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  1. #1
    Stephanie Brim's Avatar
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    Enlarger on the way! Now for questions...

    I will soon have an enlarger on the way from a guy who doesn't need it anymore, finally. This is an exciting prospect for me. I'll get to print. Being a first time printer, I'm not sure of a few things. So questions.

    Would starting with a 5x7 variable contrast paper be okay? I'm wanting to save some funds on the paper and a 250 sheet box is $30 at Freestyle. That should be enough to learn on.

    As a beginner, should I go with Dektol? Are there any good liquid concentrate developers for beginners? Being pregnant, I'd like to avoid powders as much as possible for the next four months, but I can always have Adam mix it up for me.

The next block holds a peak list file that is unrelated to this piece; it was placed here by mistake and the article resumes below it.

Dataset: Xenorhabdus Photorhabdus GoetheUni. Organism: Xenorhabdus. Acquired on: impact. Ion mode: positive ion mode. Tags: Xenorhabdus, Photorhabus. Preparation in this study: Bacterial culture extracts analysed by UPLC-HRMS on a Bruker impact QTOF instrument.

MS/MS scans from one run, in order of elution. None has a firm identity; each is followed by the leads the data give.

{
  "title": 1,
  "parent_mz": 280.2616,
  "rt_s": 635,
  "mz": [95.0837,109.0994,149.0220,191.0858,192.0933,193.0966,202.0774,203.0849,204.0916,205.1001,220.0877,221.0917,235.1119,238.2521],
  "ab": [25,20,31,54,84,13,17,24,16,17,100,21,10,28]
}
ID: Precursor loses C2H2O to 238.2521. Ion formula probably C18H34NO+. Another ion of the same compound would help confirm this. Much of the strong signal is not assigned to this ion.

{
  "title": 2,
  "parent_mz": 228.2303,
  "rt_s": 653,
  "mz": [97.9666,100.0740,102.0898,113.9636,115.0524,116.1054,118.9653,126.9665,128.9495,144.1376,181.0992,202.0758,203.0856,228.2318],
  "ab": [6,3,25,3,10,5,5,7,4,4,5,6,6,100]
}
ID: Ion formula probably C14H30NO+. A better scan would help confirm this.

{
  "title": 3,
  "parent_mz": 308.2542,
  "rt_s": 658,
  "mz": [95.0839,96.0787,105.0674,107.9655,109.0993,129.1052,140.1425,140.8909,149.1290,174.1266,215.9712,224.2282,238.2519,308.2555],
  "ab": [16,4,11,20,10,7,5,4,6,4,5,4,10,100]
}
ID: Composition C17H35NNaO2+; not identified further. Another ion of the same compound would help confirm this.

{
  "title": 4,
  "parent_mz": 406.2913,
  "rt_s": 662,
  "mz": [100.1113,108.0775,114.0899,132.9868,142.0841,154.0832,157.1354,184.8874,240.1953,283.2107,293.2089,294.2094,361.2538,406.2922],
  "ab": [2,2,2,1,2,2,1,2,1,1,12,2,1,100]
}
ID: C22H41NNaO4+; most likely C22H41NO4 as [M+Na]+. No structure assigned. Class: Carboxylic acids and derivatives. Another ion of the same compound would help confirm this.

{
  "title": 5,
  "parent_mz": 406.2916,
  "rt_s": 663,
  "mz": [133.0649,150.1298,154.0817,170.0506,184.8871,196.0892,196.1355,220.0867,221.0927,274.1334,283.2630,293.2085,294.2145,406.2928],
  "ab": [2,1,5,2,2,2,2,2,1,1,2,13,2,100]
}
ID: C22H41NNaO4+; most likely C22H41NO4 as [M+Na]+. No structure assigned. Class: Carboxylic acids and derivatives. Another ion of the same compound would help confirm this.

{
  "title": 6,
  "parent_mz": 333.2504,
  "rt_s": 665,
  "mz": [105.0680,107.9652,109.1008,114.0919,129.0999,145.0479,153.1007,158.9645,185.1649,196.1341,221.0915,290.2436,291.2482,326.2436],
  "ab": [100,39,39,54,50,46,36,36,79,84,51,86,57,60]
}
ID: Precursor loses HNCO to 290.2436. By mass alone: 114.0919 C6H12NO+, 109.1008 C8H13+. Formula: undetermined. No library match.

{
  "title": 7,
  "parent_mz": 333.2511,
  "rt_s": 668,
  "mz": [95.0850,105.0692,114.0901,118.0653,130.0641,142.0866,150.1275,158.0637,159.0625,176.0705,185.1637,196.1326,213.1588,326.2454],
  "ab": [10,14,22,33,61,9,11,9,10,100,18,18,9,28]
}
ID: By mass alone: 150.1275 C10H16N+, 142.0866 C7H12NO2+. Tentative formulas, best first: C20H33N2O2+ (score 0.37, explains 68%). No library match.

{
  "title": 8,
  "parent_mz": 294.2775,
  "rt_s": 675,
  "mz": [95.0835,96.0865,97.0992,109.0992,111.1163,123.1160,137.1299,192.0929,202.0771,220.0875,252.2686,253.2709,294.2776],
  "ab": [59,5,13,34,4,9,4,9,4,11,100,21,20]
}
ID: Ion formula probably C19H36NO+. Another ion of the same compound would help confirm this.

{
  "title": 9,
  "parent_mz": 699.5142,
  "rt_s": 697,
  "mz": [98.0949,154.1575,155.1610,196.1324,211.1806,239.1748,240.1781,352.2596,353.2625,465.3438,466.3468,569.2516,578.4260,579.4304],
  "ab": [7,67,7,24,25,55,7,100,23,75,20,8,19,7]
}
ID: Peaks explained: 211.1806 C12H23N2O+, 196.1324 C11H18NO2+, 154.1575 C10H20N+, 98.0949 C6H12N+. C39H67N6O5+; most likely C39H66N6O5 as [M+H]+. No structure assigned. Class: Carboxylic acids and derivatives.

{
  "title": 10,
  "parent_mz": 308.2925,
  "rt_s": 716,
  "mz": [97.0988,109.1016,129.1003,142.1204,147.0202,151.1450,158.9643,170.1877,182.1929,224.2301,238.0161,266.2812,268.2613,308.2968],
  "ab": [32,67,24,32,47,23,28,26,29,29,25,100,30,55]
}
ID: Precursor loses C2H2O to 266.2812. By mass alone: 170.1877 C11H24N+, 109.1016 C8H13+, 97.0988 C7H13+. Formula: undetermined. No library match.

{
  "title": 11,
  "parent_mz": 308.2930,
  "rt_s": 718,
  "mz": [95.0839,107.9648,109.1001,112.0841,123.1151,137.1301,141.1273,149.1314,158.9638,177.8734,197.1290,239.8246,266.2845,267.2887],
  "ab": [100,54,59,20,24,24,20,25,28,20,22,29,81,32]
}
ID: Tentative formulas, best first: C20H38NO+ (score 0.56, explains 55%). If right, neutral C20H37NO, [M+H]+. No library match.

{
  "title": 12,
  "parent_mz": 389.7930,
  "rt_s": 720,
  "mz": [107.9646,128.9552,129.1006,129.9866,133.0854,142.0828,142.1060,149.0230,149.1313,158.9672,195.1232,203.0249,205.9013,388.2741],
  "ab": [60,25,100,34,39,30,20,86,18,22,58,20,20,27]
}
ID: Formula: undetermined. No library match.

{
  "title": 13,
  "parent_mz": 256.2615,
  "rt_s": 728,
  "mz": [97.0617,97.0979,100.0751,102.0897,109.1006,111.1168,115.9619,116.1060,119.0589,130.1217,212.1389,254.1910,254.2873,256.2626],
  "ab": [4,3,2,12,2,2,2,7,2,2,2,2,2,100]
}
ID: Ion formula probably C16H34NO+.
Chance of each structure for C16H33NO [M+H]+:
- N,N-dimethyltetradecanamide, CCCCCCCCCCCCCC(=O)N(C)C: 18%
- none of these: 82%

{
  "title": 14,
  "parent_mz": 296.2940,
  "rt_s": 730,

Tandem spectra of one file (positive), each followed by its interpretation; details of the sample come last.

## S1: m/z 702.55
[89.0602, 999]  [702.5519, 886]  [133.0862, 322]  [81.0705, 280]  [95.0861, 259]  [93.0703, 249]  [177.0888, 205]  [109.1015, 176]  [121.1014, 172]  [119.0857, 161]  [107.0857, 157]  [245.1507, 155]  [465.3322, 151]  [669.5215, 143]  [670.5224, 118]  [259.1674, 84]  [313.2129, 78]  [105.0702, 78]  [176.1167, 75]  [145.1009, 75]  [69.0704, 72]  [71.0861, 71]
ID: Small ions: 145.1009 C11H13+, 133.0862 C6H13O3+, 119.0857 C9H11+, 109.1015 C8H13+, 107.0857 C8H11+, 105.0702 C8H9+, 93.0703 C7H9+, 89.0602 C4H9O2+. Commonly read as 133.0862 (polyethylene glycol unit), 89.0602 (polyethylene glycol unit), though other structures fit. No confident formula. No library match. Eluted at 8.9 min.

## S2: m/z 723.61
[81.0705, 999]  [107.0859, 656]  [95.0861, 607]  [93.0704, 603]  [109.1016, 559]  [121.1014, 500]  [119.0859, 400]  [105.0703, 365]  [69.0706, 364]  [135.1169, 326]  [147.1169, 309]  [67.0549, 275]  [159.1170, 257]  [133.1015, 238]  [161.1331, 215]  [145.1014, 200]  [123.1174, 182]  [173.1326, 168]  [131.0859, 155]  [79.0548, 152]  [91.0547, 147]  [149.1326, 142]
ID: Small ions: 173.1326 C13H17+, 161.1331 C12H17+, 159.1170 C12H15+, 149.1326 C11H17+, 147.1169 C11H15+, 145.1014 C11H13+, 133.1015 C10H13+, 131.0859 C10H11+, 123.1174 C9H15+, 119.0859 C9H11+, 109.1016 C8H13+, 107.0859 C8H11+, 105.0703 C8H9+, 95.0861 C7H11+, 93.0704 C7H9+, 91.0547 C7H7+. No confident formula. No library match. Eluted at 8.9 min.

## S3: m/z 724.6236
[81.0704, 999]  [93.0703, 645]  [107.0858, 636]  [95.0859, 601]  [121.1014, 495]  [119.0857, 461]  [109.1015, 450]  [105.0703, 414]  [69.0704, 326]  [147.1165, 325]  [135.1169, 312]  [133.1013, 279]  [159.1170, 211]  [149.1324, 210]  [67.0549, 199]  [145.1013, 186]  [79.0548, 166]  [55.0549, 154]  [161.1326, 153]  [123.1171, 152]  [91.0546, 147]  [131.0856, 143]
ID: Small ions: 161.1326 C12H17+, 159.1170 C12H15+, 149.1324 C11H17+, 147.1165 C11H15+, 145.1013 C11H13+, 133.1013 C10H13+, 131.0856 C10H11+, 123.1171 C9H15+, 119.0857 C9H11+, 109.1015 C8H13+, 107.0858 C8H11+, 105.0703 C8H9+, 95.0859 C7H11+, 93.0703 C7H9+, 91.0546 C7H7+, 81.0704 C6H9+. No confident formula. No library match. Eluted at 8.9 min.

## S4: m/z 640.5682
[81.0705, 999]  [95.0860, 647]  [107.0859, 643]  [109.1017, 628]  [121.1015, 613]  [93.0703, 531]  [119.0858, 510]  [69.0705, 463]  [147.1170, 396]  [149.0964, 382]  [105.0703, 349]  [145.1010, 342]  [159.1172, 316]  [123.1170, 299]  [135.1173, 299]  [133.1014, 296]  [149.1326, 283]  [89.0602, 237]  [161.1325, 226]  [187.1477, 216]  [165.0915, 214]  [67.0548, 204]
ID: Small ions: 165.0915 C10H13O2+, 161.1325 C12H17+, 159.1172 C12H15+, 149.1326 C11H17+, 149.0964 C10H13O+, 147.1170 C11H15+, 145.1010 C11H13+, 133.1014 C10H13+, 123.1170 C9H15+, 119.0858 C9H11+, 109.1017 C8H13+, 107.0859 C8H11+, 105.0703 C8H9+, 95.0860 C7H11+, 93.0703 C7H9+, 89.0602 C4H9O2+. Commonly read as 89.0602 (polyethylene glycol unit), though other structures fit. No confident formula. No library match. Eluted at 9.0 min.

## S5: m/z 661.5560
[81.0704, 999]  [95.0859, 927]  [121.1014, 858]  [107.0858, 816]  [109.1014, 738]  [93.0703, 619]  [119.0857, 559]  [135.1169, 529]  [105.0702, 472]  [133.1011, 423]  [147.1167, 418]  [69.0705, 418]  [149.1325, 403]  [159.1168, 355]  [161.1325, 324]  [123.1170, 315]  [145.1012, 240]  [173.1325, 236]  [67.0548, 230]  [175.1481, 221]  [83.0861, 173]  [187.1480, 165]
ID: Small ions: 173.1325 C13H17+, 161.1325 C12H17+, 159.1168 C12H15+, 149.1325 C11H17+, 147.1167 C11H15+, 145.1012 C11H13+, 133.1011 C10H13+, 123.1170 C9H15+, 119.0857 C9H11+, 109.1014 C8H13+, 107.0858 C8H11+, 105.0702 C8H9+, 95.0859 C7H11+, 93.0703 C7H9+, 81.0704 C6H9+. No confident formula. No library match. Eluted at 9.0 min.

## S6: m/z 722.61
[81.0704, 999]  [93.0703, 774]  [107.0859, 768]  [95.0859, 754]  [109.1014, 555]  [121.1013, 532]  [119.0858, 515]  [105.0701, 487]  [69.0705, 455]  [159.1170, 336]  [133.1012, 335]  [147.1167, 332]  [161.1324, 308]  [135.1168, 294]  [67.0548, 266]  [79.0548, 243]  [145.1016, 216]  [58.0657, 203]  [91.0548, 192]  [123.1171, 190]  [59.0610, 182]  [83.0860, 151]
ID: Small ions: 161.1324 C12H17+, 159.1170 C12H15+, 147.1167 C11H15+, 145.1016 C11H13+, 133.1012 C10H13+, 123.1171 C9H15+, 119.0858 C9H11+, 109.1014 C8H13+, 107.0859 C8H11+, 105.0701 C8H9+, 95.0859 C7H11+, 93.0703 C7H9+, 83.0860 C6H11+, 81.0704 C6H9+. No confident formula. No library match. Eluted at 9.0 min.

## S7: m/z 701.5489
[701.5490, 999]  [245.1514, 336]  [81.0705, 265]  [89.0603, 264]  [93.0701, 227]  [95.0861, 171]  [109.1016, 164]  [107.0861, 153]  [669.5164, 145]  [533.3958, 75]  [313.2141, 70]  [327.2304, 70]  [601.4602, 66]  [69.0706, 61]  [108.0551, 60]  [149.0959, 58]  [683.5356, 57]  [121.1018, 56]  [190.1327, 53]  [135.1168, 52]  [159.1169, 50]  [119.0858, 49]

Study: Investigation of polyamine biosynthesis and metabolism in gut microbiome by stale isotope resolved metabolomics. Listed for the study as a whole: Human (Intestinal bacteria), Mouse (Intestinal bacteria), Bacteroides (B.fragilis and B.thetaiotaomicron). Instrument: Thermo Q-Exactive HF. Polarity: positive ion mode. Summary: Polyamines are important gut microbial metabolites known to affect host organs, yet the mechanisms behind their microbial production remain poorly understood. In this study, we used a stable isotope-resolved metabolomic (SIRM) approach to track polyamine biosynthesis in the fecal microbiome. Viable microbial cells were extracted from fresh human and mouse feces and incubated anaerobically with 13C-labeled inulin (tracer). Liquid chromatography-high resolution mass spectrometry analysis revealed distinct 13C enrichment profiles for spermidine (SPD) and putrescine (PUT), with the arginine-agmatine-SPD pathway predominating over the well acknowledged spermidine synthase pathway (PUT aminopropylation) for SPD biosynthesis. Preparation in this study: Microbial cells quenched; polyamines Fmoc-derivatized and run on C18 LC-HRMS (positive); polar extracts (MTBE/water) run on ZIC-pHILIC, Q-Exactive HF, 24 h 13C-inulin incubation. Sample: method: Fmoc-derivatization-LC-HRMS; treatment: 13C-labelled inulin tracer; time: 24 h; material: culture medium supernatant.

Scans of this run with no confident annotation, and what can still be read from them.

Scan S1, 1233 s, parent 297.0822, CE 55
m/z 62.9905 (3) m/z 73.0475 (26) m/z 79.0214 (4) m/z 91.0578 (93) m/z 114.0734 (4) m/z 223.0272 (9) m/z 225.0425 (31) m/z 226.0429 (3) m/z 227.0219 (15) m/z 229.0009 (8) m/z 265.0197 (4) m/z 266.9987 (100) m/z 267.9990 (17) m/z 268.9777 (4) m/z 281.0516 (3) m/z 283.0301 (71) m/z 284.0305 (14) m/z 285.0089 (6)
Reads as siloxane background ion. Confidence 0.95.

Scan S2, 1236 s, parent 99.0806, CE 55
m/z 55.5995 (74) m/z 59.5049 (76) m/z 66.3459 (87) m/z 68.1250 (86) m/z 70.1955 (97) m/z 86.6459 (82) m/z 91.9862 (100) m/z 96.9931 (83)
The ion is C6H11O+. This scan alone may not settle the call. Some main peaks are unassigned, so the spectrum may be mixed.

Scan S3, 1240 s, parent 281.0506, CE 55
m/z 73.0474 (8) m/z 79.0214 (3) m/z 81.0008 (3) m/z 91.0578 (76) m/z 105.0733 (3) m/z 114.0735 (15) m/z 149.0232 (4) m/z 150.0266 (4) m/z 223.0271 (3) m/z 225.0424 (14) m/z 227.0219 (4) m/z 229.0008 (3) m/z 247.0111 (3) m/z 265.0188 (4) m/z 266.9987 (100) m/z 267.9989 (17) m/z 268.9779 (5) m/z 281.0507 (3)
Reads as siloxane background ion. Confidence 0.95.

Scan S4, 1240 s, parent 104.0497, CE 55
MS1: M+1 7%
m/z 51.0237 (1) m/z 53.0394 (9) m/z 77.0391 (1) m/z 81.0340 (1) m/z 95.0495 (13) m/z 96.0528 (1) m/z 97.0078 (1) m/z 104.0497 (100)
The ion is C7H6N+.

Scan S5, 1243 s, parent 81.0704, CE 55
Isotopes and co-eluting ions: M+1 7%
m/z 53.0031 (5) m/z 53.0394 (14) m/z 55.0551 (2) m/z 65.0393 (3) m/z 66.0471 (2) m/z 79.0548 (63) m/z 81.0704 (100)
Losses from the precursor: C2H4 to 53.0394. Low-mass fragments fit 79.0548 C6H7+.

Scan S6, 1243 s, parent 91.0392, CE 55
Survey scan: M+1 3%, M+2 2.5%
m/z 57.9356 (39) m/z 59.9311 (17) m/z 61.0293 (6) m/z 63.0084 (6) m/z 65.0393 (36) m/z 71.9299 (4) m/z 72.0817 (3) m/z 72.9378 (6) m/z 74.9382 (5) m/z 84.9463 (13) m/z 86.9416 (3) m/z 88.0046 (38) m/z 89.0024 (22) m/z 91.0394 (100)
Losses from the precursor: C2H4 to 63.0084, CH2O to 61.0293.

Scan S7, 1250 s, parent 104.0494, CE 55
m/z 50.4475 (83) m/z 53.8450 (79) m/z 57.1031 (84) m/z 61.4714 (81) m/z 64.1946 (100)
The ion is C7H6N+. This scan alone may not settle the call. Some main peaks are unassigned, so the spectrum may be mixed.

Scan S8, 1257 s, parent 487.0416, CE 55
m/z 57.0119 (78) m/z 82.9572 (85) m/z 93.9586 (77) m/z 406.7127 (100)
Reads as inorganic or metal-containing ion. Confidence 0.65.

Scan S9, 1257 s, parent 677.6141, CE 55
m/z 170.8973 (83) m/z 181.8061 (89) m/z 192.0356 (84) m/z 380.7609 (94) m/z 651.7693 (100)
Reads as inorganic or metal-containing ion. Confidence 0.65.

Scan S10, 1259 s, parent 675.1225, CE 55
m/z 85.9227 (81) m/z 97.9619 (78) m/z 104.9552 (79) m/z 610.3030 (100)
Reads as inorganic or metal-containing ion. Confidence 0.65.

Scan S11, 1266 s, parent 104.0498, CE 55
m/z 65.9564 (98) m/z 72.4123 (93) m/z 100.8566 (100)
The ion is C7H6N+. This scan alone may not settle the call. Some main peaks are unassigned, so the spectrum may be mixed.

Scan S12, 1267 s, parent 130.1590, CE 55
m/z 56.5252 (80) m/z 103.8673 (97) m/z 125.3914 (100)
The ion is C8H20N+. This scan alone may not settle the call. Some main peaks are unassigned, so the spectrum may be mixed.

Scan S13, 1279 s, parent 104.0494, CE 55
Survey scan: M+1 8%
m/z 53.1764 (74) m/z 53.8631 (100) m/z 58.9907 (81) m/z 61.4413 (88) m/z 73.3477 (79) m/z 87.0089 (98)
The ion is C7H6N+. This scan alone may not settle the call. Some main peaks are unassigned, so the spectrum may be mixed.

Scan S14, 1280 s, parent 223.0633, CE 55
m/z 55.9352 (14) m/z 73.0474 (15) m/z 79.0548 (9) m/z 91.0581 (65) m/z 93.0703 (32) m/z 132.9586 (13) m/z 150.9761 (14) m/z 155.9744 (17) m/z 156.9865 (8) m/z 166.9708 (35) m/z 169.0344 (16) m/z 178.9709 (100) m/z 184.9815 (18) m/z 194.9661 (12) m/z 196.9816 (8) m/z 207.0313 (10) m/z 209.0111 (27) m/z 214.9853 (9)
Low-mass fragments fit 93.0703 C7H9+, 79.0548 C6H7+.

Also, since I'm pregnant, I'm more worried about exposure. Probably more than I have to be, but I want to be cautious. I'm thinking of having Adam help me by doing the actual developing of the prints with me just standing and watching him. We'll be in a well ventilated area so I'm not worried about that, but getting any chemical on my skin is something I don't want to do.

    Any advice would be appreciated.
    No idea what's going to happen next, but I'm hoping it involves being wrist deep in chemicals come the weekend.

  2. #2
    Stephanie Brim's Avatar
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    Oh, and one more thing.

    We want to send out birth announcements with a photo of our baby. I'm going to take the photo and, hopefully, do the printing on Ilford Postcard paper. I figure that since it's available I may as well use it. Any idea if I can pick it up in Iowa, or am I going to have to special order?
    No idea what's going to happen next, but I'm hoping it involves being wrist deep in chemicals come the weekend.

  3. #3
    Thomas Bertilsson's Avatar